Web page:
Biology Reference
In-Depth Information
if an object lies within the predetermined size distribution of a popu-
lation. For example, the standard growth chart for infants plots the
mean and standard deviation for body length, body weight, and head
circumference against age. New data points can be plotted and evalu-
ated in terms of the population norms for these measures.
2.1.2 Groups of linear distances
Sets of linear distances can be designed to summarize a form ( Figure
2.1.b ). Linear distance data are collected using measuring tapes or
sticks, hand-held calipers or other anthropometric devices, or comput-
ed from the coordinates of landmarks. Univariate statistics enable the
study of each of the measures by itself. However, scientists often want
to study the relationships among these various measures. Two linear
measures can be combined as a ratio to provide an index of the rela-
tionship between these measures within a form (e.g., wing length and
breadth). Such indices are often referred to as measures of shape and
are commonly used in biology. (To learn more about the use of ratios in
biology see Atchley, Gaskins et al., 1976; Atchley, 1978; Mosimann and
James, 1979).
Multivariate statistical techniques enable the study of multiple
measurements by considering the relationships among them. The use-
fulness of these methods in the analysis of biological organisms was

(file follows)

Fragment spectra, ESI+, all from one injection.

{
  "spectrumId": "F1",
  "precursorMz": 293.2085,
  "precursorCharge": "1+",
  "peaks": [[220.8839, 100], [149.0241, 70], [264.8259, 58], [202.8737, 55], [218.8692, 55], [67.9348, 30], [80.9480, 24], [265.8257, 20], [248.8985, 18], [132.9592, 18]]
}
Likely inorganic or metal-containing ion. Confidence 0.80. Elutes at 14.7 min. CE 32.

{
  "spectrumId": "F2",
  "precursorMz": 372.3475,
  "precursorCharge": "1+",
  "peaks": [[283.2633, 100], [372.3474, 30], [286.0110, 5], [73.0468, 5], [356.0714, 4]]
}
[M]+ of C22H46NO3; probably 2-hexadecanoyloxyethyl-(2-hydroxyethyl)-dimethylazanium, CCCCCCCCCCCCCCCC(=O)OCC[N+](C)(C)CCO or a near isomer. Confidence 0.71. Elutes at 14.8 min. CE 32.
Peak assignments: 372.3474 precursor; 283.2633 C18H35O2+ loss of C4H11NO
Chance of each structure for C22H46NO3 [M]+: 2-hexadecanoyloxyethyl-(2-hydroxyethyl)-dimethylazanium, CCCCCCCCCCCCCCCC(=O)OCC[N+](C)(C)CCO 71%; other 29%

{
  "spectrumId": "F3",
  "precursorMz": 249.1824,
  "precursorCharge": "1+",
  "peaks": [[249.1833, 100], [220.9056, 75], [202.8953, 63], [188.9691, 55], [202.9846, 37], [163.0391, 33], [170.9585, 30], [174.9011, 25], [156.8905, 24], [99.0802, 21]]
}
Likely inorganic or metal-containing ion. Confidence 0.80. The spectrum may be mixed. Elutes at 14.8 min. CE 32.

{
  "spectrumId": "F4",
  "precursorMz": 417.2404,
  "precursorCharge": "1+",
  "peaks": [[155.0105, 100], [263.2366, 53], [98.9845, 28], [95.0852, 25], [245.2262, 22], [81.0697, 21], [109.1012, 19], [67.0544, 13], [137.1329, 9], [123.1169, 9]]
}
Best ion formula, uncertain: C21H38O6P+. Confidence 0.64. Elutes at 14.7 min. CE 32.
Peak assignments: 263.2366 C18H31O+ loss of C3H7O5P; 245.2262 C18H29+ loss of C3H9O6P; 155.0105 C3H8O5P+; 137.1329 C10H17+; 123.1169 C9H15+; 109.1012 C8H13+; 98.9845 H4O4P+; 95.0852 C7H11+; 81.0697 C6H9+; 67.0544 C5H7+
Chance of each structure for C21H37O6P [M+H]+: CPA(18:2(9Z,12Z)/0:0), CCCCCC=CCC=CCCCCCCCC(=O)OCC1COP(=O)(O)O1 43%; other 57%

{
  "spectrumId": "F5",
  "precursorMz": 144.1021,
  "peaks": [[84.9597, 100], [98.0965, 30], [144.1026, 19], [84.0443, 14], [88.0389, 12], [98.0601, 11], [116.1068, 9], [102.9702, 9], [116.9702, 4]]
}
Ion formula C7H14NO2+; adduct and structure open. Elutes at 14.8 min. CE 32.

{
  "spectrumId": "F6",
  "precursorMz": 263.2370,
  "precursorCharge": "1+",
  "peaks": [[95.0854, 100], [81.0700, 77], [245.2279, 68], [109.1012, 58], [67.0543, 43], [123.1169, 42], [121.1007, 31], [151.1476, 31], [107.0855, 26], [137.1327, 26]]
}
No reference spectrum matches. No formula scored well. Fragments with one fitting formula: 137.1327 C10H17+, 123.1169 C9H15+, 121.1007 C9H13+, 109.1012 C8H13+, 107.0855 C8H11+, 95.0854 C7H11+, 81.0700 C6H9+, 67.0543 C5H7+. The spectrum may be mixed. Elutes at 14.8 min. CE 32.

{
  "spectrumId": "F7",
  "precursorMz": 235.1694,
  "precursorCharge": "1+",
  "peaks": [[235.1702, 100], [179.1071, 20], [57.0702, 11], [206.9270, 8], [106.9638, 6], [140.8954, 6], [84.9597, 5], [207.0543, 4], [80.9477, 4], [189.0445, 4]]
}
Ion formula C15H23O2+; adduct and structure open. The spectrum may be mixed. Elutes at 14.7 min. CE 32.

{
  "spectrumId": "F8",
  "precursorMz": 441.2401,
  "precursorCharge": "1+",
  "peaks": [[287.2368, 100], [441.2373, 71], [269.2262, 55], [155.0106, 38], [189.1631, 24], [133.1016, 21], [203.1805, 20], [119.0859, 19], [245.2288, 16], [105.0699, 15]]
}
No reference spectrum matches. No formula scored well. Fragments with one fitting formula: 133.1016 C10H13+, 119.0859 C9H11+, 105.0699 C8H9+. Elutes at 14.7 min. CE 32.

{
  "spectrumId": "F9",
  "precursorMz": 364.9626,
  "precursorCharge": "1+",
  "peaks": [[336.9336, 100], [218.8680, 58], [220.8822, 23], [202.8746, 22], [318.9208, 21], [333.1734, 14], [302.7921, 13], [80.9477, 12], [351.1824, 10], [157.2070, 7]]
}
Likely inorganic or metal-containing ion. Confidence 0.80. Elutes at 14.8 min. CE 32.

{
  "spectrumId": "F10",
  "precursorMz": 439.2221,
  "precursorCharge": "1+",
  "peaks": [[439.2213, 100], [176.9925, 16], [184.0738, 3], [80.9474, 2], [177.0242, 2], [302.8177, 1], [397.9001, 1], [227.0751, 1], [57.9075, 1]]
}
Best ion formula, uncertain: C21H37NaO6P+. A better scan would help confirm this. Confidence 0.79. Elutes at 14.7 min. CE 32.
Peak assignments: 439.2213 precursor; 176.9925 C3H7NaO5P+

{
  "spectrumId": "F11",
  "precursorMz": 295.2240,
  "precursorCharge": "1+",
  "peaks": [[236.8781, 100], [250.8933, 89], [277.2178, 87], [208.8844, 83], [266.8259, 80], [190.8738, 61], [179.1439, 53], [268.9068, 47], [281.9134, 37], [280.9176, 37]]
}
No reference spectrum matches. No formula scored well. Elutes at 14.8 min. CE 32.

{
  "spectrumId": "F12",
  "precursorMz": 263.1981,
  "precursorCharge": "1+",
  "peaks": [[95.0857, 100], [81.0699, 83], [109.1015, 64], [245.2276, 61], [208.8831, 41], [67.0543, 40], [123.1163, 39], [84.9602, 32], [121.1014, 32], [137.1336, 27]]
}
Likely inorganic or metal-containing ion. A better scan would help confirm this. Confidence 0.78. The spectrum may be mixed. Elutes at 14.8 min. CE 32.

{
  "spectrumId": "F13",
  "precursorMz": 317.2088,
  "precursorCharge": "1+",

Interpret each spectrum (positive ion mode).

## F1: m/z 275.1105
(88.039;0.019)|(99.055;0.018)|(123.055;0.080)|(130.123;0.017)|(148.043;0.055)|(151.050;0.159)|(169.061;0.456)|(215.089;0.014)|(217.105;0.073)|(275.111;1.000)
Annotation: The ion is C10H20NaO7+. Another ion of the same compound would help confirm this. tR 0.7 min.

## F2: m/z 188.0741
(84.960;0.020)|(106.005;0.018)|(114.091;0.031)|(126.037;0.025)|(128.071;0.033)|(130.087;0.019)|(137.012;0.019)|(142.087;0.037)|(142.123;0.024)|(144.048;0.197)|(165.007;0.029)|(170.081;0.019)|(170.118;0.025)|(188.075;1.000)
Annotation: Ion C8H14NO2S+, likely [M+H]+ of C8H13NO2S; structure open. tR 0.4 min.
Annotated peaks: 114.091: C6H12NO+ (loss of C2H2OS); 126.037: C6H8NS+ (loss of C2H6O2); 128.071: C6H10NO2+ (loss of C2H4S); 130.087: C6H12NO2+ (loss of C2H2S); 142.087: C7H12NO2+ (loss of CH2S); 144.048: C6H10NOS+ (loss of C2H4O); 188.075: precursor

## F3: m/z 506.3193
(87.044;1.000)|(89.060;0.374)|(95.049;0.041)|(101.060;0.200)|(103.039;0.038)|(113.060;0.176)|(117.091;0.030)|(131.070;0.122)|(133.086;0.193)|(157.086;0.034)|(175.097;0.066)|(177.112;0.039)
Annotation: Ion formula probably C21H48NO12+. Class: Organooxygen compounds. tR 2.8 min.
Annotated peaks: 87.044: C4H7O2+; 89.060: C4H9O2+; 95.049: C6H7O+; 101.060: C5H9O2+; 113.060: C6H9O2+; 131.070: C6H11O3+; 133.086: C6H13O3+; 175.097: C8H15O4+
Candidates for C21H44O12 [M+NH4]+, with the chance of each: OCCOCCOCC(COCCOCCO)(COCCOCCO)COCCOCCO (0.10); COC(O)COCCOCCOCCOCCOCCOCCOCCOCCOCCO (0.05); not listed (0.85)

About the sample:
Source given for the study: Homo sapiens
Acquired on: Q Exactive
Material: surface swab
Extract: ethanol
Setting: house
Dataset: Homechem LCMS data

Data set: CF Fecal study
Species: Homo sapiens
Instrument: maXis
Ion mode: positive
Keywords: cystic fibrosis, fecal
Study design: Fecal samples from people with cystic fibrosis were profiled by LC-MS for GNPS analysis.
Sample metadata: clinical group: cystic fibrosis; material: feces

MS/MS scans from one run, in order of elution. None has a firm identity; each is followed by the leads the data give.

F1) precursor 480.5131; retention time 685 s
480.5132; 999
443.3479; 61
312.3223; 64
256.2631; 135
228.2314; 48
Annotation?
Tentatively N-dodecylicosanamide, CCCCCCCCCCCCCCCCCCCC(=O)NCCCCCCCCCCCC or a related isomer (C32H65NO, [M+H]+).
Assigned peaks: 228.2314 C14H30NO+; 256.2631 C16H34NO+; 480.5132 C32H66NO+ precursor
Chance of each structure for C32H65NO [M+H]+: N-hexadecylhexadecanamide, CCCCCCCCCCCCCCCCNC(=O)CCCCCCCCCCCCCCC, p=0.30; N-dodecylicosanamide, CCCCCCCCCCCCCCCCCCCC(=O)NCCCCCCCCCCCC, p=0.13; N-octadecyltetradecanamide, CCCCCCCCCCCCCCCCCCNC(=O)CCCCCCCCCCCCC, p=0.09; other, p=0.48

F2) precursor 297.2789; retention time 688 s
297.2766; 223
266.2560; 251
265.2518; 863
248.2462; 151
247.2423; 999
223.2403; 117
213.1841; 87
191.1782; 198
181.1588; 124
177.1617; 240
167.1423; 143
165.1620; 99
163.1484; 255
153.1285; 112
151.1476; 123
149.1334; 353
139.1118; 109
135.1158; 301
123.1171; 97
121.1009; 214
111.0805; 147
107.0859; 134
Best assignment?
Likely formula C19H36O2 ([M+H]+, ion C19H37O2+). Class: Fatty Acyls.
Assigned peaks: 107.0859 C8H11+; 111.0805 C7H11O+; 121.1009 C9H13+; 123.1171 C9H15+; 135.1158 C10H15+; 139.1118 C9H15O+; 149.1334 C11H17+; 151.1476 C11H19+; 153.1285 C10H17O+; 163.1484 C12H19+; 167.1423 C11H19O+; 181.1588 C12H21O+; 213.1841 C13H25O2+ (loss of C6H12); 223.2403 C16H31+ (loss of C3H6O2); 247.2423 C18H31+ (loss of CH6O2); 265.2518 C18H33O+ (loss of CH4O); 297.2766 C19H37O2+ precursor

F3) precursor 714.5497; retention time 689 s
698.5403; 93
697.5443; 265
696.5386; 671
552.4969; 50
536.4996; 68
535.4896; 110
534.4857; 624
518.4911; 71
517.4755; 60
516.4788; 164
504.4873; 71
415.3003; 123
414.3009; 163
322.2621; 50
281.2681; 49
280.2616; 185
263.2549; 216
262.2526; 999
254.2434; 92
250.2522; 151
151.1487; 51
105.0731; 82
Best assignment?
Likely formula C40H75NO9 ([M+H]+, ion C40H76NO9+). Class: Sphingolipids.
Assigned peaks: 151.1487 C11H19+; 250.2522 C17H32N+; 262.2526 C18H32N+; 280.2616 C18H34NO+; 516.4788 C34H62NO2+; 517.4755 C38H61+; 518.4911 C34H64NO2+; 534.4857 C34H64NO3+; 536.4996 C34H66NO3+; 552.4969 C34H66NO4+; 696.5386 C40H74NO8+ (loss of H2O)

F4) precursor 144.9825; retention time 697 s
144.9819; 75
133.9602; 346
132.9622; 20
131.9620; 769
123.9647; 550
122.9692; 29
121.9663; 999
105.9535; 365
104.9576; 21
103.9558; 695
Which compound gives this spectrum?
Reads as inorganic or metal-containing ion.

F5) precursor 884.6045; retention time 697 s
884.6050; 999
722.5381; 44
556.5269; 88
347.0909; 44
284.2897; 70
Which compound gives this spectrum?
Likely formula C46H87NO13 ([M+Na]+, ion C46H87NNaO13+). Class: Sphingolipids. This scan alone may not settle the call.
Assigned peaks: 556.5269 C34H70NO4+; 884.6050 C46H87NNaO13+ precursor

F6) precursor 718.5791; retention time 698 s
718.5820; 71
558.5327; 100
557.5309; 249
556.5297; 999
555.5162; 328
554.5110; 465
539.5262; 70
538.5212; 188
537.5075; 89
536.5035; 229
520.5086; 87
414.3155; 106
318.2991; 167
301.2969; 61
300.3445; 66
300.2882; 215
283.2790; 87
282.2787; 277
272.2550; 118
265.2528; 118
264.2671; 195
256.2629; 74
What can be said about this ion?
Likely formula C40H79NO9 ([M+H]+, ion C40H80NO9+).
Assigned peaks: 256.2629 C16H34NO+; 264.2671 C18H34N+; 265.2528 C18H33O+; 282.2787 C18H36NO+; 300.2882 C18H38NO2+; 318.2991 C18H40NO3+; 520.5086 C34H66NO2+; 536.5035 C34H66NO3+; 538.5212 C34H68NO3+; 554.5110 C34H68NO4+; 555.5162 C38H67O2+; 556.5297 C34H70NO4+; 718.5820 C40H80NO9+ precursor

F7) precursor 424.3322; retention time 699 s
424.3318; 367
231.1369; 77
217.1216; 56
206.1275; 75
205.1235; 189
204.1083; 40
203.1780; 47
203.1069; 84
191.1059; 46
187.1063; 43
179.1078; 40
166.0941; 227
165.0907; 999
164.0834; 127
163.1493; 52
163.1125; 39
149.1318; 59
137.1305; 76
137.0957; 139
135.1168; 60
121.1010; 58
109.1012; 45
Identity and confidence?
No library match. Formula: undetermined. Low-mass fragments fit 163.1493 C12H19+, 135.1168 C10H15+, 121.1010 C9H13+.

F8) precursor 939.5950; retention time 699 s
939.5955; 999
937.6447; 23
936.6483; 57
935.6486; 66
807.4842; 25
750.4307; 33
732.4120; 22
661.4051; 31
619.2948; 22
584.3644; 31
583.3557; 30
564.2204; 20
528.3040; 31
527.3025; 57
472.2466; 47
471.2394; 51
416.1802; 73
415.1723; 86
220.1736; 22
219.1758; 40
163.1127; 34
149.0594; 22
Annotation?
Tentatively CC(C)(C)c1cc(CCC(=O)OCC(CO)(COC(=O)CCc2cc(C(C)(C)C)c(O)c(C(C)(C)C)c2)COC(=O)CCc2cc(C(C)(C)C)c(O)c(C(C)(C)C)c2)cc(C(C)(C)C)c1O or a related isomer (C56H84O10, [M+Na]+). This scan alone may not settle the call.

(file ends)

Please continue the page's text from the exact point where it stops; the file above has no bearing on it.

quickly recognized and multivariate techniques gained popularity
among biologists by the late 1960s. The use of multivariate statistics
did more than offer a way to look at a combination of linear distances.
These methods also offered a way to simultaneously consider multiple
measurements representing variables of different types (e.g., morpho-
logical, ecological, nutritional, or life history measurements). There are
many excellent statistical texts that treat multivariate techniques (e.g.,
Mardia, Kent et al., 1979). Kowalski (1972) provides a clear summary
of multivariate techniques, as well as an informed cautionary note
regarding the potential scientific (biological) ambiguity of results and
the impact of this on interpretation and communication of results.
2.1.3 Outlines, surfaces and volumes
Outline data are two-dimensional representations of the boundary of a
form ( Figure 2.1.c ) . Examples of such data include the outlines of a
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